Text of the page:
Why not send your mathematical friends (or anybody else!) a Desmos Valentine? The wonderful team at Desmos have made their brilliant math-o-grams available earlier this year….and watch out for new designs coming soon.
The math-o-grams are really easy to create; why not give it a try? Just select your design, add your message and share!
If you want to check your calculations for a regression line and see the line then Excel and WolframAlpha are both very easy to use. In Excel – just add the data, insert a chart – choose Scatter, then add a trend line.
…or let WolframAlpha do all the work for you (including a plot)!
You could also use Desmos. Their video gives clear instructions:
For another example with an A Level question (using the same data as for Excel and WolframAlpha above) check this slideshow.
If you enjoy puzzles try Pu Wiang from Transum
Update: 19 is the new record!
Originally posted on Mathematics - Games:
You can try more puzzles from Transum here.
There are plenty to try, all are attractively presented and easy to use. Fun to do but these puzzles will help students practise a variety of mathematical skills.
Note – this has been added to the Puzzles page.
Maths students everywhere get this app! It’s great for younger students as it is easy to use for learning about graphs but has the sophisticated features that older students need. From simple linear graphs to polar or parametric curves – Desmos does it all!
There are several examples in the slideshows here to show you the syntax you need on Desmos if you are unfamiliar with it.
On Nrich you’ll find a collection of advent calendars a Sudoku for each day perhaps? (Solutions are supplied if you want them). Or a tangram? Maybe you want to play a game? (Clearly the year doesn’t matter for an Advent Calendar!)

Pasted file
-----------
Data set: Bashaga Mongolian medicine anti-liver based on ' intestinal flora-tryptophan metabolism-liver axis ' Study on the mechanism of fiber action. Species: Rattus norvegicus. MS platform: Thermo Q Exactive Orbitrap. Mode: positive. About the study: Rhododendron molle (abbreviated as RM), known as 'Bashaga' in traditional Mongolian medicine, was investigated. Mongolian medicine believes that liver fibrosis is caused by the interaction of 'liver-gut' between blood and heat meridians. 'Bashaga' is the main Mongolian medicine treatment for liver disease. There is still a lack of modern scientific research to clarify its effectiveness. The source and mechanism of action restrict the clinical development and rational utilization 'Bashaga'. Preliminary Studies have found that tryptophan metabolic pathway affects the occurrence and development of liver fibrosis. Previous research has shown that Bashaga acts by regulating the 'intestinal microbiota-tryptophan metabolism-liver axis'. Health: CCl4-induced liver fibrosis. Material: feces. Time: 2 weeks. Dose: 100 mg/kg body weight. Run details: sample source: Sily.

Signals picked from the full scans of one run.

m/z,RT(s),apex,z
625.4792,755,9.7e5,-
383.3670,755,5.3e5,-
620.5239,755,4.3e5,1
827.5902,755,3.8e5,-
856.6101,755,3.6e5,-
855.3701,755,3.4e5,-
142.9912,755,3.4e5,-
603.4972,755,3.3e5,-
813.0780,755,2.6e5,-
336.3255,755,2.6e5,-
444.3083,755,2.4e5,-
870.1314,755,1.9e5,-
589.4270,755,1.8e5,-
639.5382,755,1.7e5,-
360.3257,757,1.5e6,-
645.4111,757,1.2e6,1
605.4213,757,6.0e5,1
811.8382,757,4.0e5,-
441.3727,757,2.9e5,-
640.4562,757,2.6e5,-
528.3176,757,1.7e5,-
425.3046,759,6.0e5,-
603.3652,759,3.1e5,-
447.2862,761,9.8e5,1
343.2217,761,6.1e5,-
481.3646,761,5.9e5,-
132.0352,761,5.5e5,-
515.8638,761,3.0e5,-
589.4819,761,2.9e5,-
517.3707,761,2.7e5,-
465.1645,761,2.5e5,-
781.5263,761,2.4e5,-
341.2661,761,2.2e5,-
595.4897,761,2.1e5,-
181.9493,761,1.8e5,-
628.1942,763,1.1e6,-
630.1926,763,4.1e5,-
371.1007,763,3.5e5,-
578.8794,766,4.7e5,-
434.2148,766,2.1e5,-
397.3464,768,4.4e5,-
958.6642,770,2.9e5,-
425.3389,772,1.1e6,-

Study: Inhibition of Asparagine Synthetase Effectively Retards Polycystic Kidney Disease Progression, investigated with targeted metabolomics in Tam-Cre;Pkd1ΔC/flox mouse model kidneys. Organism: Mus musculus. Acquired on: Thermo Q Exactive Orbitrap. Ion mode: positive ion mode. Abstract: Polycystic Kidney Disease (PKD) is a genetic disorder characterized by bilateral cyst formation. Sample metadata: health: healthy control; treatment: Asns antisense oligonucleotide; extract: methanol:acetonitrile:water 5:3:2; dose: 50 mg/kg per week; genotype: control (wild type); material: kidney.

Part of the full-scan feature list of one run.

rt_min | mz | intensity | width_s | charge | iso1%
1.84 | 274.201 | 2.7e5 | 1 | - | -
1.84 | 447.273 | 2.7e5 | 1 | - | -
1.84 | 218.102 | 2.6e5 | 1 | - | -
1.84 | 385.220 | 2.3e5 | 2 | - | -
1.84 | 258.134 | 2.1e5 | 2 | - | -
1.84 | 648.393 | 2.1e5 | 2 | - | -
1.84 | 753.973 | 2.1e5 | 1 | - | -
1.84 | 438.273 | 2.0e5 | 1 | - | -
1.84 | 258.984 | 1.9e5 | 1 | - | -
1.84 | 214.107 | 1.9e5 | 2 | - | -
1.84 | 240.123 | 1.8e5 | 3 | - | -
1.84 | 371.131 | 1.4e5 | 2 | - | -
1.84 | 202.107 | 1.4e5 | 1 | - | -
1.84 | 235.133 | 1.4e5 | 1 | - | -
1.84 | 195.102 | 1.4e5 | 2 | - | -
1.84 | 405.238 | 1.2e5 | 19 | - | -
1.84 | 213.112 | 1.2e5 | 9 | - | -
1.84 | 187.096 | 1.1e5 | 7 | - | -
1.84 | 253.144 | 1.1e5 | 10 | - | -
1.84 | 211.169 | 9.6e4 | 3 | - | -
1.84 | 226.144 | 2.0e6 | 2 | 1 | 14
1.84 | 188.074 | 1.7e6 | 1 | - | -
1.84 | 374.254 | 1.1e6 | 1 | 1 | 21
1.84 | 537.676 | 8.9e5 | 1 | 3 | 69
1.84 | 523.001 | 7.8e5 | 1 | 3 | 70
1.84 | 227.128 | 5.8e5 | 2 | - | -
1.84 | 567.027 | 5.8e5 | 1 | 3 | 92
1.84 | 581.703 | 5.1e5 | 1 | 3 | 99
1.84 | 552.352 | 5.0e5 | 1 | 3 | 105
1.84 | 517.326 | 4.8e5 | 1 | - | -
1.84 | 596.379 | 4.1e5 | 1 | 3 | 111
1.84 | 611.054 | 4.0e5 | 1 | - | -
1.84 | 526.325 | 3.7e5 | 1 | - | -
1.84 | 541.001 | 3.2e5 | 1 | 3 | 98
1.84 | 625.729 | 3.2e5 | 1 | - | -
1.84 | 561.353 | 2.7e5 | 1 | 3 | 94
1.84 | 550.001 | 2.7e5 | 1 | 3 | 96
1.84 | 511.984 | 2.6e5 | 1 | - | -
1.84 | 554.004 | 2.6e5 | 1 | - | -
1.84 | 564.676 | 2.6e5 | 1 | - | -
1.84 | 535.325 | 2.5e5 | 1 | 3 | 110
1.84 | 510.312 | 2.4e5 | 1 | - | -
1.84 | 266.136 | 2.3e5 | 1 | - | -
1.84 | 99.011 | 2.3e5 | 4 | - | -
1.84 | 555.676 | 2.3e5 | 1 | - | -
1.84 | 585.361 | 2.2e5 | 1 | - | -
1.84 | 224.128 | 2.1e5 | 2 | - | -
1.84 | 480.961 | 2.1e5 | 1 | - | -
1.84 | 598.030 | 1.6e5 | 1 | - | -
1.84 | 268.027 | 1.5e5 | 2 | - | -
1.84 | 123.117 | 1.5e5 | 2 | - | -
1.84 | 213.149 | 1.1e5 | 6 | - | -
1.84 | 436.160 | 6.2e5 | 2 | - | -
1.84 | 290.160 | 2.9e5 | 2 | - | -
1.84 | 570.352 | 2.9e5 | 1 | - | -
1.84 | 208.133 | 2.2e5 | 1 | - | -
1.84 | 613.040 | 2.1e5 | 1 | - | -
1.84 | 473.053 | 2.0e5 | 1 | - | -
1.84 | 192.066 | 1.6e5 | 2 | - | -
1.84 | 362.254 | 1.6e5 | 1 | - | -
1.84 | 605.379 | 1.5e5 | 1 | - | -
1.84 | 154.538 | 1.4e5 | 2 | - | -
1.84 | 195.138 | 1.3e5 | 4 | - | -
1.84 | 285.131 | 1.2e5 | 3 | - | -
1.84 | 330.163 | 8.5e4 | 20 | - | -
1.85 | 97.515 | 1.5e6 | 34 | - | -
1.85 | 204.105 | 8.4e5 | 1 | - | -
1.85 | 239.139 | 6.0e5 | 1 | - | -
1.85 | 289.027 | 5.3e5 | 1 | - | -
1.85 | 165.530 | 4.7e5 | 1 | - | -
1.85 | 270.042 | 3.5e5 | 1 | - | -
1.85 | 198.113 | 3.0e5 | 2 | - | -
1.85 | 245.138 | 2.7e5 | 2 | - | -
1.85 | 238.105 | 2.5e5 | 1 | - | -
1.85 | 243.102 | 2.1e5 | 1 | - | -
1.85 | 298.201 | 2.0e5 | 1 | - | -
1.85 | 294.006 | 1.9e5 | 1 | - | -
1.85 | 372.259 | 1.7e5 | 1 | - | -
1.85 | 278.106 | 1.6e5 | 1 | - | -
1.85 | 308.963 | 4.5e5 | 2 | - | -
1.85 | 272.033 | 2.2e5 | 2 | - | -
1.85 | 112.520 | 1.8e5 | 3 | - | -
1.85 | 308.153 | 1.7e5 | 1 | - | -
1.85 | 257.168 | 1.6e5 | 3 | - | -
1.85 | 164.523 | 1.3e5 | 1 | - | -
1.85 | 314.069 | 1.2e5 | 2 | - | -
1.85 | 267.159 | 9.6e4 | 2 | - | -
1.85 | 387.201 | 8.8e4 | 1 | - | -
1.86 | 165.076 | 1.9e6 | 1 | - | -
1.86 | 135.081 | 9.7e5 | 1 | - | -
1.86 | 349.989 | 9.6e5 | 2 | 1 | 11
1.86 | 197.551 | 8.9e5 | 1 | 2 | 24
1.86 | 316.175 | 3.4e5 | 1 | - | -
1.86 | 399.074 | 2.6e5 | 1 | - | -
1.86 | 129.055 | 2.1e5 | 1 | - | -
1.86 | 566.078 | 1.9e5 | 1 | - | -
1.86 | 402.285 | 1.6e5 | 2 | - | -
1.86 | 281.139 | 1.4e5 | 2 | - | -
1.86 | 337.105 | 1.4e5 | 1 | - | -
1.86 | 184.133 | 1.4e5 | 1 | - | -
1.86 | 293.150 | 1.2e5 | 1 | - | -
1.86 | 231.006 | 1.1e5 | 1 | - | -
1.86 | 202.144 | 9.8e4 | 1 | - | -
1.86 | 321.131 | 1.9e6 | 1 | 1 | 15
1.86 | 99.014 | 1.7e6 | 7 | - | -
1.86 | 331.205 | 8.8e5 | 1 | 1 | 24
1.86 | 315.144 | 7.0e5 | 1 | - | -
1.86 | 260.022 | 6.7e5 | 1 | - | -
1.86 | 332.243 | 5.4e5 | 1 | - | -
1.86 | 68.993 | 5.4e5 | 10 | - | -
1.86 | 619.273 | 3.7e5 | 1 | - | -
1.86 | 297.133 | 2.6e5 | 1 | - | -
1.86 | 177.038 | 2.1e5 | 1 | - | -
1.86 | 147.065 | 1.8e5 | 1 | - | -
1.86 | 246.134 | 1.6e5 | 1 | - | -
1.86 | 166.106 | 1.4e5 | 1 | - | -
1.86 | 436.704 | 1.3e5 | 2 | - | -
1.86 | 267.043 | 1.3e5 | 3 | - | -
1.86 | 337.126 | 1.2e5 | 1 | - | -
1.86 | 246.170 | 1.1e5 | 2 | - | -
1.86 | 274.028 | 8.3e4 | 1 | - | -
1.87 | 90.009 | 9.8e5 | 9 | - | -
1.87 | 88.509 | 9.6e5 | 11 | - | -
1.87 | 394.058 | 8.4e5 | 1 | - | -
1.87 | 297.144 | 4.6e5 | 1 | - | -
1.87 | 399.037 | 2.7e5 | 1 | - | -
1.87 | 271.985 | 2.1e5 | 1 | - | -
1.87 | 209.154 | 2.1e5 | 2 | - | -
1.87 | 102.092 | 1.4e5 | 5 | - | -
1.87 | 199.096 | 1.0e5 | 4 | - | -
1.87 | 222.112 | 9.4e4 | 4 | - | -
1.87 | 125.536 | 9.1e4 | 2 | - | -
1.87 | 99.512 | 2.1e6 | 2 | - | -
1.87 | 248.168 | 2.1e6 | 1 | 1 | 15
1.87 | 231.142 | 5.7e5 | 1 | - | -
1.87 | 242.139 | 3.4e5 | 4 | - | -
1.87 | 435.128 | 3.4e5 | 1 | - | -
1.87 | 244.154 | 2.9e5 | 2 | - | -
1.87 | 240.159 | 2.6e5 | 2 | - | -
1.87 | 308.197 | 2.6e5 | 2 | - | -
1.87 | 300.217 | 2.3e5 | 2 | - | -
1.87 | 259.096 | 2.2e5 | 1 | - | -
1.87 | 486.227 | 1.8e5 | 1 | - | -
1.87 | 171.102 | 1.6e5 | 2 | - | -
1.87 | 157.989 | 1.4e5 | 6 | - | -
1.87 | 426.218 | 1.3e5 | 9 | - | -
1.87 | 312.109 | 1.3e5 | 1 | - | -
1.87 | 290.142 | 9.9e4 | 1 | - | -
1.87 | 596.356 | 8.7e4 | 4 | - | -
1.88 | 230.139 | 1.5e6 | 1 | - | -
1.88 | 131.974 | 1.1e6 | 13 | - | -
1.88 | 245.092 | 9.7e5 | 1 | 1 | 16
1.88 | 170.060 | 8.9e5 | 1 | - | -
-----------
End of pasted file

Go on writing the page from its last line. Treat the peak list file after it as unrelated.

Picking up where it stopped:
Plus Magazine also have an Advent Calendar where you will find some of their favourite books and other mathematical toys.
For many more games and puzzles, see this collection including a challenging logic puzzle from Coolmath Games – can you set the circuits to light up that Christmas tree?! If any of you have any little relatives they might enjoy Top Marks’ collection of their favourite Christmas Activities.
Perhaps you could make your Mathematical friends some cards! Why not put a Desmos tree on the cover?! Note this is simply a collection of lines and circles, as you can see from the syntax it is very easy to restrict x or y values. (For more on getting creative with Desmos, see Graph Art).
Staying with the subject of cards you can practise your coding skills with this Scratch project with a very clear tutorial on how to make a greeting card; not a great work, but I did enjoy playing with Scratch: here’s one I made earlier! If you are feeling creative you might like these Christmas fonts.
On the subject of coding and Christmas trees you might enjoy Holiday Lights where you can use coding to light up a holiday tree outside The White House. Holiday Lights comes from Google as part of their Made With Code initiative. Note that Google’s Blockly is being used for the code.